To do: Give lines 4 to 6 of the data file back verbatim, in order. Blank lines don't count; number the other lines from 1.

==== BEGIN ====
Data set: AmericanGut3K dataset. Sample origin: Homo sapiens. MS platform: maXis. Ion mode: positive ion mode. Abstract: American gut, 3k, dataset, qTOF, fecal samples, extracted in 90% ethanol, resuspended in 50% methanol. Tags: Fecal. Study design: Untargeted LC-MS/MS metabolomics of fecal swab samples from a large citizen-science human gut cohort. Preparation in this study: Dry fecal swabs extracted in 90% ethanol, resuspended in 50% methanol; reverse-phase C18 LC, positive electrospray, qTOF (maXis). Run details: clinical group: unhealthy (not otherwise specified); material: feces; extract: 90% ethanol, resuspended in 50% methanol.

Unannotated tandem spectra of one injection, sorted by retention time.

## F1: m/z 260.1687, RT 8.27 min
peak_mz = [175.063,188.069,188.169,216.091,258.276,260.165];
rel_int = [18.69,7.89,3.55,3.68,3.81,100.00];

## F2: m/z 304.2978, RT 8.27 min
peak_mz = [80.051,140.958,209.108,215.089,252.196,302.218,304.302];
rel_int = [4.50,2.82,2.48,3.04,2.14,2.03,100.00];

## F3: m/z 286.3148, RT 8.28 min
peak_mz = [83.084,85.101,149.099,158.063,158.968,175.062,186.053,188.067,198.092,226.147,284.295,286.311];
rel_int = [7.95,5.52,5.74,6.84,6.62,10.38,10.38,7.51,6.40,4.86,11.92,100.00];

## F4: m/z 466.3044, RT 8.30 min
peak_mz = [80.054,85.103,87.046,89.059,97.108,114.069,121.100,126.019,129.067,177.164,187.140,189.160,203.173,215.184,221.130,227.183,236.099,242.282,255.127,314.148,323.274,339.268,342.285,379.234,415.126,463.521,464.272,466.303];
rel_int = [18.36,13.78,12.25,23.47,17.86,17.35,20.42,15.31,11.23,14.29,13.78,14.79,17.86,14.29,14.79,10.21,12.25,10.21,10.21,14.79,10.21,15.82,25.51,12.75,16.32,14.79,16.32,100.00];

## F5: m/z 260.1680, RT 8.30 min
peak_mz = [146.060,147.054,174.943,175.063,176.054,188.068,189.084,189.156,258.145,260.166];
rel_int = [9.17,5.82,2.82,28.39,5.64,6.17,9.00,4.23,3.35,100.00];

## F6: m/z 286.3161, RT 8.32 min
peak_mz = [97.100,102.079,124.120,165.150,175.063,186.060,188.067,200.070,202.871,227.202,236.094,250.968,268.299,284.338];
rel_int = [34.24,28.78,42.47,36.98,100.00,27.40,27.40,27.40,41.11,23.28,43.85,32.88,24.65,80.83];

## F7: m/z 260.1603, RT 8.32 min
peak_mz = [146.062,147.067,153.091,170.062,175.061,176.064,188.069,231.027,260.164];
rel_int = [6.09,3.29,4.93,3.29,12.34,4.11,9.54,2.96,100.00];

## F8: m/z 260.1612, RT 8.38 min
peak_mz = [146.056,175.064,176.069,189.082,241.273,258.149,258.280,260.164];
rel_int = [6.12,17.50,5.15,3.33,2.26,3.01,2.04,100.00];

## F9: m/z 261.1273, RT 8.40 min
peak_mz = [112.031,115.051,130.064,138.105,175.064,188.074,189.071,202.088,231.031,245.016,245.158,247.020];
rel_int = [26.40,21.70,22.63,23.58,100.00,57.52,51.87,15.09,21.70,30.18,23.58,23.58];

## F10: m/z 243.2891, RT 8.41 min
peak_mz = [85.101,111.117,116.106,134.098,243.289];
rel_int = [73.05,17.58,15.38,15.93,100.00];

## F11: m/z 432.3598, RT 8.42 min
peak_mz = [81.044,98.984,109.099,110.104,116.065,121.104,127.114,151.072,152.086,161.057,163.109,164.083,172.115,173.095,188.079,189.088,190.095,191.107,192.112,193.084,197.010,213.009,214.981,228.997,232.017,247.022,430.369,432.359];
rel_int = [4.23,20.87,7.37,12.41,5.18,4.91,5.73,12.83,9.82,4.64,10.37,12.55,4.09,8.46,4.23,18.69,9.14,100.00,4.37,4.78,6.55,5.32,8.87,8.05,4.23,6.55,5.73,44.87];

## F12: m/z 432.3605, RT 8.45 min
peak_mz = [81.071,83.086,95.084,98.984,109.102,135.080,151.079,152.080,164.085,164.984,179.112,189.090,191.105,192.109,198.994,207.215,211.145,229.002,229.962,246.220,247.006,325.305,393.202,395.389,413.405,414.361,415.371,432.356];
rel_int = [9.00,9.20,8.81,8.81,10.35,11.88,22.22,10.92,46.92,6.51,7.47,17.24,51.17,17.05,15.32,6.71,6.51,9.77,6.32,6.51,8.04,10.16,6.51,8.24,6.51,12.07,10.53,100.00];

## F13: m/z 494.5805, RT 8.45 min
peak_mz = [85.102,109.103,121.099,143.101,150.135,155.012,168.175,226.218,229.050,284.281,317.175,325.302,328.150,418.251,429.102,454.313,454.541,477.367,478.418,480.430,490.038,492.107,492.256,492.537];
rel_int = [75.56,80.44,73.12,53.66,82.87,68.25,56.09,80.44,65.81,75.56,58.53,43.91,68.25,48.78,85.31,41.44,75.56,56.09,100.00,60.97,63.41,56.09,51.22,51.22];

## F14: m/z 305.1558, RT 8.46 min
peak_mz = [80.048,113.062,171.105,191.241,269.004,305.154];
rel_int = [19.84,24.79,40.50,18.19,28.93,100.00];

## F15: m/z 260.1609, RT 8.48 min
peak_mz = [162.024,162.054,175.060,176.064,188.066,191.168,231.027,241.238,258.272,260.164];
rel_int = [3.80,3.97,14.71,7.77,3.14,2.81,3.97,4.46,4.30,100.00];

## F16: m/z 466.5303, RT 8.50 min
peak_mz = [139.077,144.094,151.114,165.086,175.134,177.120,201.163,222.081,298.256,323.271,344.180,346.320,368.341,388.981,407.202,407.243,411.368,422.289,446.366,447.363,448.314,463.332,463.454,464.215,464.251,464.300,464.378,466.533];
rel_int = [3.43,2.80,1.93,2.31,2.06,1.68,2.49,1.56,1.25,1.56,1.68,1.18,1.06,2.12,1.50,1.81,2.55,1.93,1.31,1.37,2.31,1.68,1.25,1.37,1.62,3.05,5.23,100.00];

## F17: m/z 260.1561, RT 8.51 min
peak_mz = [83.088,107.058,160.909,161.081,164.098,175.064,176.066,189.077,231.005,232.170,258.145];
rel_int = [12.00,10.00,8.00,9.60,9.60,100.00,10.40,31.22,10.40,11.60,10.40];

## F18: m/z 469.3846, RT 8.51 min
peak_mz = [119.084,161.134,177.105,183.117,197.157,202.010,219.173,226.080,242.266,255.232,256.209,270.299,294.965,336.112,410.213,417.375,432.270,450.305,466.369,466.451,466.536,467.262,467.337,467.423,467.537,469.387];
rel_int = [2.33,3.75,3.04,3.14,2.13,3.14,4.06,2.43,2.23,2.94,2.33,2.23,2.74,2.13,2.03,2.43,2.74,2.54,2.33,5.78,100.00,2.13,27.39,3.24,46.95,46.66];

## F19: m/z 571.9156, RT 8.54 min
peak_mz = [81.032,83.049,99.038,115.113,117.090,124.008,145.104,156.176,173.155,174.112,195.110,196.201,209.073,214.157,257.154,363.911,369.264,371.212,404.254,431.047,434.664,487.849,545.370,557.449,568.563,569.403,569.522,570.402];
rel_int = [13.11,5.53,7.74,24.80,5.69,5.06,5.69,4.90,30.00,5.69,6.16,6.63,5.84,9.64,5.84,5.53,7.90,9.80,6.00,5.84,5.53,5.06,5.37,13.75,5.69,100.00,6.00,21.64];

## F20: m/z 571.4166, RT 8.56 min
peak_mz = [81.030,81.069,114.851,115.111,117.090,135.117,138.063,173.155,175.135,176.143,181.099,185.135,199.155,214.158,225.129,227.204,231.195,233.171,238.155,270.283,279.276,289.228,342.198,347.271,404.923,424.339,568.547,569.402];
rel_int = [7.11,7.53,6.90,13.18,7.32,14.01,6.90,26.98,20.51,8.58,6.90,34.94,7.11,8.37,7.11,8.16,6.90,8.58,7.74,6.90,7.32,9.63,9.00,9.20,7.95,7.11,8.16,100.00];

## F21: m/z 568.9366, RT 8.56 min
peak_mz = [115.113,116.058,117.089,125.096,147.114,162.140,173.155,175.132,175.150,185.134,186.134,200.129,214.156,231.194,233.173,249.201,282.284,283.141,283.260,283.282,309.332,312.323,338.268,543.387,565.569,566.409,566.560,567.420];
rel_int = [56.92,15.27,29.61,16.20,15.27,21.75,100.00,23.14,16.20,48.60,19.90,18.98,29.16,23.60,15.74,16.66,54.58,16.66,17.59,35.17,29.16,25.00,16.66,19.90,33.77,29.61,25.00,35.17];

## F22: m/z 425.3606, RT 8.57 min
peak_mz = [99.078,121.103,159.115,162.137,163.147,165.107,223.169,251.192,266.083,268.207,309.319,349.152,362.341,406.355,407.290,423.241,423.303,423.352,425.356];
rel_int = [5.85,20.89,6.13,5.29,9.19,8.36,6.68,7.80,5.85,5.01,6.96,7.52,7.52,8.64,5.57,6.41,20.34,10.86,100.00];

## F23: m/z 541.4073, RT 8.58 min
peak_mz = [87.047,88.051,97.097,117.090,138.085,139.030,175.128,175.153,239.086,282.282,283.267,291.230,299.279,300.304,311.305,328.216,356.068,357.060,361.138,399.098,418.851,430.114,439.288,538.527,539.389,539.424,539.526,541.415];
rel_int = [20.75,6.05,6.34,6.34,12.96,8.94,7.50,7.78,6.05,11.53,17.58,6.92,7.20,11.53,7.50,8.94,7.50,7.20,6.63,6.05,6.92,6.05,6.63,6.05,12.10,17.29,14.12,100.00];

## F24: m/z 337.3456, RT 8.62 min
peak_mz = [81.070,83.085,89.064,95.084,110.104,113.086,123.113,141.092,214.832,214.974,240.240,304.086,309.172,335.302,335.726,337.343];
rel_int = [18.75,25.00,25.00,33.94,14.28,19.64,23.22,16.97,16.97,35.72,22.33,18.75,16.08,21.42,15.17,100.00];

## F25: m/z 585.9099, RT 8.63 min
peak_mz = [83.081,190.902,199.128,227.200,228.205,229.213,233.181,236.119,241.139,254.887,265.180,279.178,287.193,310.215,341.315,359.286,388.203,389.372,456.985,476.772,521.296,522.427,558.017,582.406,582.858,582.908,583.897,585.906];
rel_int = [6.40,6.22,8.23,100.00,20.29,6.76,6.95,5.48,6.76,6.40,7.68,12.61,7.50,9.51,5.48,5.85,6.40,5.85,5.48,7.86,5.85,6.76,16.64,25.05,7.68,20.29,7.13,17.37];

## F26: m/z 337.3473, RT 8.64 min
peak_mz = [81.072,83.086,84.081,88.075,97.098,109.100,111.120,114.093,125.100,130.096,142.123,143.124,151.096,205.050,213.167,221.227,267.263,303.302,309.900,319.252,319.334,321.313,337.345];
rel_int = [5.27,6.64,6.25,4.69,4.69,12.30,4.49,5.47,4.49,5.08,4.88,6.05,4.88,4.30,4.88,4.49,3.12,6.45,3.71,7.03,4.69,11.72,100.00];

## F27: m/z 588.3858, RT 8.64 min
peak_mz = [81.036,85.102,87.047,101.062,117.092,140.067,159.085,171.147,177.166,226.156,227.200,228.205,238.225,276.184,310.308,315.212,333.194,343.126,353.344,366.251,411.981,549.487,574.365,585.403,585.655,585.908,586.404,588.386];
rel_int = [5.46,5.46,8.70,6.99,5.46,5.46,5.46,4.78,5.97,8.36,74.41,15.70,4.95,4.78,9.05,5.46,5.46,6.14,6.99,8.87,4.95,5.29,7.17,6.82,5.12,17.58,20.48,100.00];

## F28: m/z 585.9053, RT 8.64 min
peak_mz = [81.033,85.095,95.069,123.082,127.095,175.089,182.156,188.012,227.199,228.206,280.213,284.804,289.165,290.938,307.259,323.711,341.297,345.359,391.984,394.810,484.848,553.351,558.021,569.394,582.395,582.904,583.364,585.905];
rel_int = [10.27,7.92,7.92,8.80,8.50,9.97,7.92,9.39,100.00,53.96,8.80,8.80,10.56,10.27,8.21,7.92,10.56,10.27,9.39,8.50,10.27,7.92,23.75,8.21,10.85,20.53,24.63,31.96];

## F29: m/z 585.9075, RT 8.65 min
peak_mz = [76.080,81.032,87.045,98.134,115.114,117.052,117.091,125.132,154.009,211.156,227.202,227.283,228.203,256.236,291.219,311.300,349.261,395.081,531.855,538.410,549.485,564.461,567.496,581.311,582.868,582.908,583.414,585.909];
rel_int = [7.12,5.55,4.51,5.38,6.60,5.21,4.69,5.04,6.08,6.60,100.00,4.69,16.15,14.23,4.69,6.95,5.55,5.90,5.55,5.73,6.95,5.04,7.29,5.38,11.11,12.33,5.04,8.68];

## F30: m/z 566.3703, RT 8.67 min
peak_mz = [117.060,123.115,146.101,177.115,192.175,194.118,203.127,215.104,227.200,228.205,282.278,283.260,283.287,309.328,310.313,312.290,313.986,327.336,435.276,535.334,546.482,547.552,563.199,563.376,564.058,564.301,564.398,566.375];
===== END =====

peak_mz = [175.063,188.069,188.169,216.091,258.276,260.165];
rel_int = [18.69,7.89,3.55,3.68,3.81,100.00];

## F2: m/z 304.2978, RT 8.27 min